Well, that should make for a merry little war within the Beltway. Did anyone out Menendez as a source for these stories before now, or did Pompeo have sources of his own? Senate Democrats might want some answers to that question while asking for information on Linick’s firing.

That, however, is more routine than the current media kerfuffle indicates. Remember when Barack Obama fired Gerald Walpin after the AmeriCorps IG took a keen interest in potential corrupt use of funds by Obama ally Kevin Johnson? The White House used the exact same justification, “lack of confidence,” and tried to spread around rumors that Walpin was going senile. Walpin shot back that he was no more senile than Obama after his reference to “57 states.” The national media barely covered that firing, but in fairness, conservative media followed it closely as an example of potential corruption in the Obama White House. (An FBI probe into alleged obstruction by Johnson helped that along, though.)

Politico suggests that a donor connection might be in play here too, but that it wasn’t the focus of a probe:

The now-fired State Department inspector general had recently wrapped up an investigation into another top aide to Secretary of State Mike Pompeo, determining that she had likely failed to report allegations of workplace violence, a person familiar with the issue told POLITICO.

The probe into Cam Henderson, who leads the department’s Office of Protocol, could have been another factor in what Pompeo and his deputies have described as mounting frustration with the inspector general, Steve Linick, and might have contributed to Pompeo’s push to oust him.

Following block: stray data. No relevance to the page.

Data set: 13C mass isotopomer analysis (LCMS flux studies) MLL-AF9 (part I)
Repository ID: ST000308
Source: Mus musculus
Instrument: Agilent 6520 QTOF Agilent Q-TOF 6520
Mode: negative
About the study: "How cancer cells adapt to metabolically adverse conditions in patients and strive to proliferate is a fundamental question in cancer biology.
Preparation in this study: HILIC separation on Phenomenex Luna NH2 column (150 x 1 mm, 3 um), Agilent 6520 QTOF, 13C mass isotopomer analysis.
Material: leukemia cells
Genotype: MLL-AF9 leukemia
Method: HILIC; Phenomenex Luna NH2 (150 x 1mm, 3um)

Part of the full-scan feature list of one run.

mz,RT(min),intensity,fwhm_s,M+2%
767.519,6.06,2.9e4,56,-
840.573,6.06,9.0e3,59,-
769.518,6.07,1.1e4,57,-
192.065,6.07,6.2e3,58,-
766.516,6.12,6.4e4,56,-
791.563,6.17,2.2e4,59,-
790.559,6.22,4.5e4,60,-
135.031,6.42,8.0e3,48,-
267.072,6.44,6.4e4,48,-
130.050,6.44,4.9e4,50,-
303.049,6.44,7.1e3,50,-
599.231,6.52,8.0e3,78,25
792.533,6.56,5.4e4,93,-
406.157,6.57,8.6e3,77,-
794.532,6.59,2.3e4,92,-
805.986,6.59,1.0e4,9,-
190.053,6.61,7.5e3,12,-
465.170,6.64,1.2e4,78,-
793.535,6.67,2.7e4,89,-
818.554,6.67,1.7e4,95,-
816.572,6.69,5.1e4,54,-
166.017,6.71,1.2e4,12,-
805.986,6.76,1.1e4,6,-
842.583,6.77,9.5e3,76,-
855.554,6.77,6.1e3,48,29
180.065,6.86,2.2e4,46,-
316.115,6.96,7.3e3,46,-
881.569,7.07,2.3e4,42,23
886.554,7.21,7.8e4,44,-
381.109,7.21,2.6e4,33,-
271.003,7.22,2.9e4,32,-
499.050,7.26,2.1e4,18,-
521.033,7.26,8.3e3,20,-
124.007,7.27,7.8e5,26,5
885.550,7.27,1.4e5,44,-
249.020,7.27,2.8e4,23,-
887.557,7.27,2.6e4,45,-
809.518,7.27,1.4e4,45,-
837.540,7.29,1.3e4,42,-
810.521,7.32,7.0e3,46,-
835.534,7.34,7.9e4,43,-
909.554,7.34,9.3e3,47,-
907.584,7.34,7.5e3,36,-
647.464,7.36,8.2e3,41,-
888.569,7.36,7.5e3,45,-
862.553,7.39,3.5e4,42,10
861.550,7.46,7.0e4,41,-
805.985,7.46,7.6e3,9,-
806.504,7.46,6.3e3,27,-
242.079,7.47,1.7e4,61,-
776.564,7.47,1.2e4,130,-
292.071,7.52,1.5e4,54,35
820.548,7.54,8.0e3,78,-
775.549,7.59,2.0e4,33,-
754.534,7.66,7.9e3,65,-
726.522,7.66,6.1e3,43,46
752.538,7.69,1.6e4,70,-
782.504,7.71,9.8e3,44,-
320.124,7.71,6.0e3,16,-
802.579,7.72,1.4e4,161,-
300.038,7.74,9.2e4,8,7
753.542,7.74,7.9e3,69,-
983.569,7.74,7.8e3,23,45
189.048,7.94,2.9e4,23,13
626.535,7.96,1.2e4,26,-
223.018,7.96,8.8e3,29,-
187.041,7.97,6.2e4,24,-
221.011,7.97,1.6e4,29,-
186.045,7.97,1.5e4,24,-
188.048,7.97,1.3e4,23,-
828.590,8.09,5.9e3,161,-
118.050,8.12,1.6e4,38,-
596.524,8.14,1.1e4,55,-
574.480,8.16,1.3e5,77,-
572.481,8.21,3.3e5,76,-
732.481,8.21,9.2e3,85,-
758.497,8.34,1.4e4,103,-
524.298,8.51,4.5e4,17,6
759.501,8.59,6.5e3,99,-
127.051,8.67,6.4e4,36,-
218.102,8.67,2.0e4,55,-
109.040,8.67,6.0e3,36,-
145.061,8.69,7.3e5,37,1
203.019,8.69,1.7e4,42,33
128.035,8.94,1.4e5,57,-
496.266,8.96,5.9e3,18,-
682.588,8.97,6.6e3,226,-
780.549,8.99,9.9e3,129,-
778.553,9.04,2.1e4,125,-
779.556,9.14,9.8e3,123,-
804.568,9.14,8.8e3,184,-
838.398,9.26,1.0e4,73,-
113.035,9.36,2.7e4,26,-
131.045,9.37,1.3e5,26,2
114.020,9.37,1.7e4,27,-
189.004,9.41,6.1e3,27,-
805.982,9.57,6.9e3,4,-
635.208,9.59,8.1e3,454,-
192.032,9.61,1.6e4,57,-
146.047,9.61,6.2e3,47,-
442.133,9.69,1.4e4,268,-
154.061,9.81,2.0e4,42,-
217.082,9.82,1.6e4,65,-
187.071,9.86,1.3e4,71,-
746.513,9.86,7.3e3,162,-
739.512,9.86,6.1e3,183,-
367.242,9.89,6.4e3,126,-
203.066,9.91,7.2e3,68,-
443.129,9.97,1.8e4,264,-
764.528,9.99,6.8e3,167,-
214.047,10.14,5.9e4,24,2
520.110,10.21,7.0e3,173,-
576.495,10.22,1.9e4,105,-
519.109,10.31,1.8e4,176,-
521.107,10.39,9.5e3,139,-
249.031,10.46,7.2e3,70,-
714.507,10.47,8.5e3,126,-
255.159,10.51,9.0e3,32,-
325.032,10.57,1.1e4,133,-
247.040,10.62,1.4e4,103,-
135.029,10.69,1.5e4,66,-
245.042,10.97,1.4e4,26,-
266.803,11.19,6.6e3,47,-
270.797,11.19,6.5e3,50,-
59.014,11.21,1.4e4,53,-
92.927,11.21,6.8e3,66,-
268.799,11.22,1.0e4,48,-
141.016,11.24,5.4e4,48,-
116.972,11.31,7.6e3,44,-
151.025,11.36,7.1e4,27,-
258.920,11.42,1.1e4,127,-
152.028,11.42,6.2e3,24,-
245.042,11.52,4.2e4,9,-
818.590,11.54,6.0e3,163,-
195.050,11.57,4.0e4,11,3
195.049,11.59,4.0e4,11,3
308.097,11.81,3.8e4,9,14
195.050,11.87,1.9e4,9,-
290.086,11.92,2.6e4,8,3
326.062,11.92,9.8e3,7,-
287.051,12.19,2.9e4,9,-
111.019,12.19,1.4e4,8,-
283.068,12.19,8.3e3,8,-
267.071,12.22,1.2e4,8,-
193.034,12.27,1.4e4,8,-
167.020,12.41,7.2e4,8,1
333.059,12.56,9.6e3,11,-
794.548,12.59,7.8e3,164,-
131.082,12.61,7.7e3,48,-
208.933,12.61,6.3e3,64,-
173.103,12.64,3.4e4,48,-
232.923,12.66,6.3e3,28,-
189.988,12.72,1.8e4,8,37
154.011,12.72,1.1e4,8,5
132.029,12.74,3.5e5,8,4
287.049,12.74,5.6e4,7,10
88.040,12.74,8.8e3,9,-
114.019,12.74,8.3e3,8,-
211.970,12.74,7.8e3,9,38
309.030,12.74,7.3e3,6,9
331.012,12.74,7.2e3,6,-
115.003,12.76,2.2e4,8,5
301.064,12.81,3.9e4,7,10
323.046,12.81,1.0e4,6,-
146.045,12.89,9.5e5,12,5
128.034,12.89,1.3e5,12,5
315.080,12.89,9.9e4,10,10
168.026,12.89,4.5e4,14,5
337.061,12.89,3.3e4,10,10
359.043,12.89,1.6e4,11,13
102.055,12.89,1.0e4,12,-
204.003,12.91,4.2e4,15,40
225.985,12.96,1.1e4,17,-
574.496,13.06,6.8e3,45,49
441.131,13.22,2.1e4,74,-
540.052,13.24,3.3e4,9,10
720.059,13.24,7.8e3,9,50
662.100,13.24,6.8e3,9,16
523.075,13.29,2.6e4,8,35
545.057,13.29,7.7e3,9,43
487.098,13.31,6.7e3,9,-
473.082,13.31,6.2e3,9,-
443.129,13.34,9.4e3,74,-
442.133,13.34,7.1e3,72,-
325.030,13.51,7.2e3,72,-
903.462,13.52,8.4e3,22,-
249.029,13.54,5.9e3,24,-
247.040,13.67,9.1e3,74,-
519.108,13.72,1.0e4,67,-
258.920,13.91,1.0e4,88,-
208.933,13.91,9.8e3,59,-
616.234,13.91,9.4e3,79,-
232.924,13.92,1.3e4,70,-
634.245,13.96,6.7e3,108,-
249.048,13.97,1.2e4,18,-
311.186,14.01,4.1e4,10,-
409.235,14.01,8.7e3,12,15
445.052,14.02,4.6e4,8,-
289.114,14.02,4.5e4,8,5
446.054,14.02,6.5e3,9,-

The Pompeos worked closely with the Office of Protocol on a series of intimate, hush-hush dinners that featured influential conservatives, administration officials and Wall Street financiers in what some critics have viewed as the improper use of taxpayer dollars.

“Some critics” might view it that way, but it’s a weird way to frame a report into a workplace-violence investigation. Too bad the mainstream media wasn’t as interested in donor connections to IG firings eleven years ago.

Update: Mark Hemingway followed up on the Johnson case in 2015 and concluded Walpin was correct — and that his firing was political:

According to Walpin, the chairman of the board of the Corporation for National and Community Service, Alan Solomont, was a major Democratic fundraiser and was unhappy with his reports pointing out the misuse of federal money. Johnson was also said to be close to the Obamas, and shortly afterward the president abruptly fired Walpin from his job. The firing set off a flurry of inquiries from a bipartisan group of senators concerned that Walpin’s firing had been been politically motivated. There were also allegations that the U.S. attorney in Sacramento, Lawrence Brown, filed an ethics complaint against Walpin to help lift a ban on Johnson receiving federal funds as well as curry favor with the White House. Brown was seeking a presidential appointment to become United States attorney for the Eastern District of California.

Now Johnson remains mired in scandal six years later and is being accused of allegations of corruption very similar to what was first alleged by Walpin. And in the intervening years, the Obama administration has acquired quite the reputation for selectively enforcing laws against compromised allies and for the vigorous prosecution of political enemies on dubious grounds. Johnson’s current troubles certainly suggest that the president was wrong to fire Walpin, and are an unpleasant reminder of the Chicago-style politics that have come to define this administration’s questionable uses of political power.